Q:

What are some examples of fungus-like protist?

A:

The fungi-like protists of Kingdom Protista comprise a group including slime molds and water molds. These molds are simple, unicellular organisms that are fungi-like in appearance and habitat, according to Cliffs Notes. By ingesting more complex organic matter, they act as decomposers. Like true fungi, they thrive in moist or wet environments.

Often displaying a slimy appearance for which they are named, there are two primary types of slime molds: cellular and acellular, explains CK12.org. During the feeding stage, both mold types form a mass that propels itself along, ingesting as it goes. Phylum dictyosteliomycota, a cellular protist, retains its cell walls as individual amoebas group together into a slug of protoplasm, while phylum myxomycota, an acellular protist, loses its cell wall, with the amoebas forming a mass with multiple nuclei inside of one cell membrane, called a plasmodium. Both types of molds prefer the damp environment of a rotting log or the forest floor.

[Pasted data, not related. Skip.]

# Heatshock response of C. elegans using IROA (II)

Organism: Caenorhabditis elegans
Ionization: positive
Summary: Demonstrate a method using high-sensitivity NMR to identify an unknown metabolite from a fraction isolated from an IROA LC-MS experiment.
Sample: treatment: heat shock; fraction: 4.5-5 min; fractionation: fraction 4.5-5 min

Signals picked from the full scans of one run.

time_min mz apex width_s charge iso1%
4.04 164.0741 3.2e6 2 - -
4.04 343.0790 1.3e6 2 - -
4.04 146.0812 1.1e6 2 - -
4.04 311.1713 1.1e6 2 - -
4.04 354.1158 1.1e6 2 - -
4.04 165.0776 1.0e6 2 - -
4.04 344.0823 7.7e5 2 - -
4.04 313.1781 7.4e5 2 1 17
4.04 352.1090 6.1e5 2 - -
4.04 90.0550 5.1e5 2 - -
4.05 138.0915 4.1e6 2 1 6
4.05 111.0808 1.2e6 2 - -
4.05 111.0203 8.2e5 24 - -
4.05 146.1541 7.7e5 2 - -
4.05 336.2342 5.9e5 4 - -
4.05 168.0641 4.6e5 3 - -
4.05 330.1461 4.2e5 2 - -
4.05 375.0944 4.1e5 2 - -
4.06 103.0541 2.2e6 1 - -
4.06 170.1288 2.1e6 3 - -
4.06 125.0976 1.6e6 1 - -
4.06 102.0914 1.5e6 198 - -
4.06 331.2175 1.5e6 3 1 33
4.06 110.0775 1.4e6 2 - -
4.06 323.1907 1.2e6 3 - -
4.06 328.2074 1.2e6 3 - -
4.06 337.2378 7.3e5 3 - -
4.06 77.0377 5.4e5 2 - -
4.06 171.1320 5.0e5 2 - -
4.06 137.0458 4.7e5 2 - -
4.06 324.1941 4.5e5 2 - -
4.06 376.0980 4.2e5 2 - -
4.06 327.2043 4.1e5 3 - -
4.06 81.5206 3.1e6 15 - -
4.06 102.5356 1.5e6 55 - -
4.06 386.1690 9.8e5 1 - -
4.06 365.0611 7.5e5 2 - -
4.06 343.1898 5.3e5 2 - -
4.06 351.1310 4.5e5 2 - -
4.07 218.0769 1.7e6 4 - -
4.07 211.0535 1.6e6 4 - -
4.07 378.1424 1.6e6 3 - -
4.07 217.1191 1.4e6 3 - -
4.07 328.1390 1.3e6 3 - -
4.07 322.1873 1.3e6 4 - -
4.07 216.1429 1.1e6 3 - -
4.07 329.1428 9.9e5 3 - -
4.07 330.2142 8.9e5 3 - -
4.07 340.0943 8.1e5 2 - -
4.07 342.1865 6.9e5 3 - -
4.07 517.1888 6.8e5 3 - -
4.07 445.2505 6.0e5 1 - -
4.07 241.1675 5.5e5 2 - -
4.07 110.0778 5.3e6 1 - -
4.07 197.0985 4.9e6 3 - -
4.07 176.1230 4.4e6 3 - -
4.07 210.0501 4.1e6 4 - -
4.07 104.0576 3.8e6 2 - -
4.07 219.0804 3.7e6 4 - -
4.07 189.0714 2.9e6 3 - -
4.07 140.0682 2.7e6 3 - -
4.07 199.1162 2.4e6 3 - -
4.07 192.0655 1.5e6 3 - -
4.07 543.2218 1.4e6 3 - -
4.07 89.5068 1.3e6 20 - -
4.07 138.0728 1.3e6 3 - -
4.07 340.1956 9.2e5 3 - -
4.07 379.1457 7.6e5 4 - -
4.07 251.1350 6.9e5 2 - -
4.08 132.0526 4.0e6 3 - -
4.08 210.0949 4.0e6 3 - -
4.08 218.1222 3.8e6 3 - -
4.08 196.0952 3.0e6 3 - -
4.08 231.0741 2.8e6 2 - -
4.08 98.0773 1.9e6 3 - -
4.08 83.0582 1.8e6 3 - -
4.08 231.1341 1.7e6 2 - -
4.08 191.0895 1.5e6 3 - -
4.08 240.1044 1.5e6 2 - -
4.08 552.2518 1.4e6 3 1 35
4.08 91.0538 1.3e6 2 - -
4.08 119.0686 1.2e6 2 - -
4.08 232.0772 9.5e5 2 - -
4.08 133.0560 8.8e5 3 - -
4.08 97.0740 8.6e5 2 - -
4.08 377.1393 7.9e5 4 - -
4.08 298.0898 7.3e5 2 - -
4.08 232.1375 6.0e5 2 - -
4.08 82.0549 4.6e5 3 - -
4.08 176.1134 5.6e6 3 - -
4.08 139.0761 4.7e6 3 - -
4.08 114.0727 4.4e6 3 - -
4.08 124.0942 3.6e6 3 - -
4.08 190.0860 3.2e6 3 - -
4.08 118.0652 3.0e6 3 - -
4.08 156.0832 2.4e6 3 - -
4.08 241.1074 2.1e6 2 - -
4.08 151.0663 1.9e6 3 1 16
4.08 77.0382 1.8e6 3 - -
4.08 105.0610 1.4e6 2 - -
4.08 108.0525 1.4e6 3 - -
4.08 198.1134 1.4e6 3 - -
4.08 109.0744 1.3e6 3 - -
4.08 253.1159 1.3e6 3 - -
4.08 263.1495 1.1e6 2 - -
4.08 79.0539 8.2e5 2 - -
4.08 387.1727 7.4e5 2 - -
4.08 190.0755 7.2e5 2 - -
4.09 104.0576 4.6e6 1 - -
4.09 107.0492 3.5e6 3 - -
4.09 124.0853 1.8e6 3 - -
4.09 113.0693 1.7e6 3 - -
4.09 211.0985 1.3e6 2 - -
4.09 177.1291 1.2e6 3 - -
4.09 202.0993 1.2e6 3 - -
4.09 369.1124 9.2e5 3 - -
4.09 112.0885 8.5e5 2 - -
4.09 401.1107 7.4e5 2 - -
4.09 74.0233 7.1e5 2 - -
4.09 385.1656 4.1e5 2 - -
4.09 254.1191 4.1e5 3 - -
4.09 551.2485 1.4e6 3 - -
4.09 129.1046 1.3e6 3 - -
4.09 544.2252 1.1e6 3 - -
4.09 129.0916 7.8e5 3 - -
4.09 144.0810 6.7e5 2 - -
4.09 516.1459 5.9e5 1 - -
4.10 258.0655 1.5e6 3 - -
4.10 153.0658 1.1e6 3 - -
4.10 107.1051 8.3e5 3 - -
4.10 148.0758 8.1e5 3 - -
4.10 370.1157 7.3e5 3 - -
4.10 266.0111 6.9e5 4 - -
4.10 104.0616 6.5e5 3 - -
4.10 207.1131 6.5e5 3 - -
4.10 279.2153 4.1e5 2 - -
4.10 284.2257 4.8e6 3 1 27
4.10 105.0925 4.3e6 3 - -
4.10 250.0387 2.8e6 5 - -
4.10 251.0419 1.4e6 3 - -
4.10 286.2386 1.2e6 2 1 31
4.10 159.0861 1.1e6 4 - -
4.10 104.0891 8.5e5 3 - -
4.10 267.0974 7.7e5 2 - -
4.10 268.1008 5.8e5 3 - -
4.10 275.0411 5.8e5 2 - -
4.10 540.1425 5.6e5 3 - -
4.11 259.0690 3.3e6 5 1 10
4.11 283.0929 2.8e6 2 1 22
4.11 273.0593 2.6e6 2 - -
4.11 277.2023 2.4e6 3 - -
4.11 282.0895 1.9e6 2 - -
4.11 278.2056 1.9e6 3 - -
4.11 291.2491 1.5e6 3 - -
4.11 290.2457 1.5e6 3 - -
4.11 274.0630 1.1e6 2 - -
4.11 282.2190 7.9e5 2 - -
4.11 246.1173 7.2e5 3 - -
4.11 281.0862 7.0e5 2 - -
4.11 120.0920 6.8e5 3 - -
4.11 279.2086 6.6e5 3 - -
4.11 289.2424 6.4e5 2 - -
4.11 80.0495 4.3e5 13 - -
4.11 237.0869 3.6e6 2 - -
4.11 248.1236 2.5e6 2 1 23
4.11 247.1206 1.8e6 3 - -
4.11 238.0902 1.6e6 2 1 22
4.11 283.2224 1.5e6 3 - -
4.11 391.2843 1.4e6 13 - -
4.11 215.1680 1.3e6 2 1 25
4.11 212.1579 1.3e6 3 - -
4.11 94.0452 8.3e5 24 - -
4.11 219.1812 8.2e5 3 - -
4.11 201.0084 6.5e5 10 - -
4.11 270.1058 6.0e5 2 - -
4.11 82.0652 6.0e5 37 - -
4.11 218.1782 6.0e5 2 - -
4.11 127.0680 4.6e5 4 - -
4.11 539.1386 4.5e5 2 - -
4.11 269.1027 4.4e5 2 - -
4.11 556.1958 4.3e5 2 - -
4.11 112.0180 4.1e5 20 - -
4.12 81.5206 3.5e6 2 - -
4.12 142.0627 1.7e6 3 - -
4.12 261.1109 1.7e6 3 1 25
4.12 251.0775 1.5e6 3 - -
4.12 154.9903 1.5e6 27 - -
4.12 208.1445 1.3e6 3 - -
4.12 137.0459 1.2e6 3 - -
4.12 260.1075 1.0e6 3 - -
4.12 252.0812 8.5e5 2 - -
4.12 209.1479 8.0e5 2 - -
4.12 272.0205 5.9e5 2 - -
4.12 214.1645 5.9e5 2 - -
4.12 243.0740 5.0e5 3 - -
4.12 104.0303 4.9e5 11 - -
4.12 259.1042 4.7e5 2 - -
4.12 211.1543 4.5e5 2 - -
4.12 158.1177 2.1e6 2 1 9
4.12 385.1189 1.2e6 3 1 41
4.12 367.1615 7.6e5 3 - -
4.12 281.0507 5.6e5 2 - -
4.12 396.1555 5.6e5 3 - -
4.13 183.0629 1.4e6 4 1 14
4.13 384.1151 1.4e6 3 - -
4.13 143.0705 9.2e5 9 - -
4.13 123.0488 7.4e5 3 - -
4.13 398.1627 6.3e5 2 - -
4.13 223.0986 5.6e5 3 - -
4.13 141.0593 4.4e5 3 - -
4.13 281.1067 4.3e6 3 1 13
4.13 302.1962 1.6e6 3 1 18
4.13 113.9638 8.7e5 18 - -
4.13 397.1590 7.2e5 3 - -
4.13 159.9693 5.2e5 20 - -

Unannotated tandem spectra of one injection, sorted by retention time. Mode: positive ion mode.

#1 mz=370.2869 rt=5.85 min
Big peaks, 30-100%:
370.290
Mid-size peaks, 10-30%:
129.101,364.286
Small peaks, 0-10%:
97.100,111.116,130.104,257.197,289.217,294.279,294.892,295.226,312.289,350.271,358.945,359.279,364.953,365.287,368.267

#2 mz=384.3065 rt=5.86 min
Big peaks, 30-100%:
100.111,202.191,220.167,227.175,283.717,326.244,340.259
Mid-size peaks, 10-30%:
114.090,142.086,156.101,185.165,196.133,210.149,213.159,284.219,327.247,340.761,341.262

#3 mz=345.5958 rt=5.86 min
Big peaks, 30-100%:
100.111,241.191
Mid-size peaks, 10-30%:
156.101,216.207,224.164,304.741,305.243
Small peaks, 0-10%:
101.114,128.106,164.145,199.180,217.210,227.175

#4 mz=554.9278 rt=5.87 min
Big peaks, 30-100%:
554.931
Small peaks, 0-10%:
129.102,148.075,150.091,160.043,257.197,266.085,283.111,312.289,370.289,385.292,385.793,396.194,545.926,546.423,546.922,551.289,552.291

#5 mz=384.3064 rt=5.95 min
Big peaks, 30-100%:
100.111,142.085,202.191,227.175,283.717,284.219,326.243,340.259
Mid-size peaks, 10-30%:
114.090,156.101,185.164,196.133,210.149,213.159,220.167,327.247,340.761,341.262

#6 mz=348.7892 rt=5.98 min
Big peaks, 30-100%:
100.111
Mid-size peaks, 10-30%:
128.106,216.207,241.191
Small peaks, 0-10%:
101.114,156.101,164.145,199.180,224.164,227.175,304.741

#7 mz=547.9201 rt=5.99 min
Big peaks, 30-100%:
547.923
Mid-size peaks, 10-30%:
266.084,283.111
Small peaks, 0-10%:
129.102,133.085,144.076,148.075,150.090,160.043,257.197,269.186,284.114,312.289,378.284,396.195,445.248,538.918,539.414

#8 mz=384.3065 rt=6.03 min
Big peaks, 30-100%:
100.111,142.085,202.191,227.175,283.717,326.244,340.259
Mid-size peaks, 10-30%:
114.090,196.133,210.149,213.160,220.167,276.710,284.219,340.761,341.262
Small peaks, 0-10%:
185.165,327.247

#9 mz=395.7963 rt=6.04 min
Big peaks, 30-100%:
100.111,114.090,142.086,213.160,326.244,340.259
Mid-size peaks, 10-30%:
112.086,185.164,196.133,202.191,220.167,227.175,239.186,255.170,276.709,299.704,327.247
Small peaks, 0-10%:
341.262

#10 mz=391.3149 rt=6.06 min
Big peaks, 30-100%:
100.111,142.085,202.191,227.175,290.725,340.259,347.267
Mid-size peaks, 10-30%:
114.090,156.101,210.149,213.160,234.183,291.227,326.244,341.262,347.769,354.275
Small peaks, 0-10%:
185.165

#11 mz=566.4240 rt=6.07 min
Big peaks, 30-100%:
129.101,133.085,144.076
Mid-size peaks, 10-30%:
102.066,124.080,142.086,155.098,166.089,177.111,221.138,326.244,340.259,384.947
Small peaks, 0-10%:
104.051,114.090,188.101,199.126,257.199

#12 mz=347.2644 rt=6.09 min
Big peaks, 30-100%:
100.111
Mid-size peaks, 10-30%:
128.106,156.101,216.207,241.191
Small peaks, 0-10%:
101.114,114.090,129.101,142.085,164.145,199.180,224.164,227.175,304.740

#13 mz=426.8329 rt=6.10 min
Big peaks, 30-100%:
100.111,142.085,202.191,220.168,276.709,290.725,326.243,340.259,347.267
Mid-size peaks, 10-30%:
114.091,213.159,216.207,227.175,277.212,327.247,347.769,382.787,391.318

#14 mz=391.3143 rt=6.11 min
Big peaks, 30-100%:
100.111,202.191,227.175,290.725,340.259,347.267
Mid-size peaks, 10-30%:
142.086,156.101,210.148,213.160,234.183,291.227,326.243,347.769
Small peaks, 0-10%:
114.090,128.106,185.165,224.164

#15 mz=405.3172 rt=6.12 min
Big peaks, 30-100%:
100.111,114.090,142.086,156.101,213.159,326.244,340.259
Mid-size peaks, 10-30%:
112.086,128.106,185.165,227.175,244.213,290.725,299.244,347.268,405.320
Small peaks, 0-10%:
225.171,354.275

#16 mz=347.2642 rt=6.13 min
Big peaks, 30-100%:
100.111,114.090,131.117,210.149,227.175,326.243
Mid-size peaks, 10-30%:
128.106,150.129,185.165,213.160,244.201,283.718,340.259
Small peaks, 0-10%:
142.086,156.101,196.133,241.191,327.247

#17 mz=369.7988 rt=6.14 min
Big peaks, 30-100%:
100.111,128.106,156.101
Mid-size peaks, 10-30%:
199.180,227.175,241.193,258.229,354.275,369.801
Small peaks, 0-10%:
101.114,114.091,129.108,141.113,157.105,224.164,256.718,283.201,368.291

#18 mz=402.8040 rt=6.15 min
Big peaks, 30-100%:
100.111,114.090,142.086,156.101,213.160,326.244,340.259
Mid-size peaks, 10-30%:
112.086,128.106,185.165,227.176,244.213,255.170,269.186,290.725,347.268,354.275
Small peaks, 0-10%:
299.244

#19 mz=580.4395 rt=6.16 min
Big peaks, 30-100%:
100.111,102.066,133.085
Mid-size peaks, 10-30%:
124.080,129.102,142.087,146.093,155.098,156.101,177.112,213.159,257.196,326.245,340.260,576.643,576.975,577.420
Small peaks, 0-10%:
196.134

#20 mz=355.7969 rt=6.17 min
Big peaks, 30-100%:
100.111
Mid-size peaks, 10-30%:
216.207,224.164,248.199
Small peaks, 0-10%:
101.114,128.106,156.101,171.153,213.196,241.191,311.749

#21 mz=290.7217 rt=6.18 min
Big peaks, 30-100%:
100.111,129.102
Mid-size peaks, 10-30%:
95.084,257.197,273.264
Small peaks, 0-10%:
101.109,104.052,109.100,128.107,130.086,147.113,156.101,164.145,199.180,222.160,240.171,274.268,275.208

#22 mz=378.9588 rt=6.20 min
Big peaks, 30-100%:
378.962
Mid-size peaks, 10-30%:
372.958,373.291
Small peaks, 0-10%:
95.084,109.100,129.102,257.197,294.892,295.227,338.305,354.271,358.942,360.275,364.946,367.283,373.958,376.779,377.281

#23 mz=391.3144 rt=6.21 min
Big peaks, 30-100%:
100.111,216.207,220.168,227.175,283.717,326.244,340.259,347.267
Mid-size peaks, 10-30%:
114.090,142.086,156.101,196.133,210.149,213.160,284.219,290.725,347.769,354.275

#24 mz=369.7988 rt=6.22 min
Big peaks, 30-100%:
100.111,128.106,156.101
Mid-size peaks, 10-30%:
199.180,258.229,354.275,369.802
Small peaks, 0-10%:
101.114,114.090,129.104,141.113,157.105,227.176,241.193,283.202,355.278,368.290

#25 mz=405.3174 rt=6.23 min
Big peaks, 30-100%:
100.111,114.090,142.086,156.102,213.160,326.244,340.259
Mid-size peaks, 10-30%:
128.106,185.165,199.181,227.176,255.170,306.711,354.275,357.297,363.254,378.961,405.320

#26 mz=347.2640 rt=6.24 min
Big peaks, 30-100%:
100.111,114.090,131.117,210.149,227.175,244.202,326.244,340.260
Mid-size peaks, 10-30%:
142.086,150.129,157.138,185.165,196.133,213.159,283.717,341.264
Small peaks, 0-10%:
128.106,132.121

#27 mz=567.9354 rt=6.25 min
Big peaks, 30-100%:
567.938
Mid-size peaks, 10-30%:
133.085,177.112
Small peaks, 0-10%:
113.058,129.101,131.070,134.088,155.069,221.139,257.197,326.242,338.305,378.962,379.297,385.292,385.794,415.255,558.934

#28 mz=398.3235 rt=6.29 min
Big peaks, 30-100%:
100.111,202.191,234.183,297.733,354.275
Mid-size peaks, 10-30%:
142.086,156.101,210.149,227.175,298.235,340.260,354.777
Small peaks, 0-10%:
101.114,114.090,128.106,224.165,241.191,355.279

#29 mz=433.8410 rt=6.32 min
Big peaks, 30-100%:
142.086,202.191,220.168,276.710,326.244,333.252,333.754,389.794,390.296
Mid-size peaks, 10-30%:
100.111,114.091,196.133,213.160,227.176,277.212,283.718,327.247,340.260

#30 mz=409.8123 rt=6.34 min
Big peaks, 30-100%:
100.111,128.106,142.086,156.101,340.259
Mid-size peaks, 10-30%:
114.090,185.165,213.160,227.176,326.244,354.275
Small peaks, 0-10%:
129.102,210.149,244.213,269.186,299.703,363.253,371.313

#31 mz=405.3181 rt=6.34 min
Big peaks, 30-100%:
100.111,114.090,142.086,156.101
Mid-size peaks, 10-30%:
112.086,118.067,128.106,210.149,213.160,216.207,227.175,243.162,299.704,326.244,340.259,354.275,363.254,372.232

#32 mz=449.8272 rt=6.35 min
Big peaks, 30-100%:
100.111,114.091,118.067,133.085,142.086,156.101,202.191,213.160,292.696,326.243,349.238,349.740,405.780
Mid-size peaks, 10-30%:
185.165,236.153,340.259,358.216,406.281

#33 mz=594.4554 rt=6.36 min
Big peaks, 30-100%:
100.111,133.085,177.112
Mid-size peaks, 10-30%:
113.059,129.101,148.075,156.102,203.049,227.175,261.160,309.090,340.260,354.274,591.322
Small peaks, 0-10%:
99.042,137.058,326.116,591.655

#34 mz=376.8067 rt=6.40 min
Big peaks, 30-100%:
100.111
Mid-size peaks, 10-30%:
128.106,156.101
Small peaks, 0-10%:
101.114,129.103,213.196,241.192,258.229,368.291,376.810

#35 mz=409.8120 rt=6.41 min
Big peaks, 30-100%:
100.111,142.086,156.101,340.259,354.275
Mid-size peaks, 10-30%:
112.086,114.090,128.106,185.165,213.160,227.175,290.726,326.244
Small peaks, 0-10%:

Water molds are a separate group of primarily aquatic molds that act as parasites on land. For example, the water mold Phytophthora infestans caused a late potato blight and nearly wiped out the potato crop in mid-19th century Ireland, causing the Irish potato famine. Another water mold, genus Plasmodium, causes malaria in humans.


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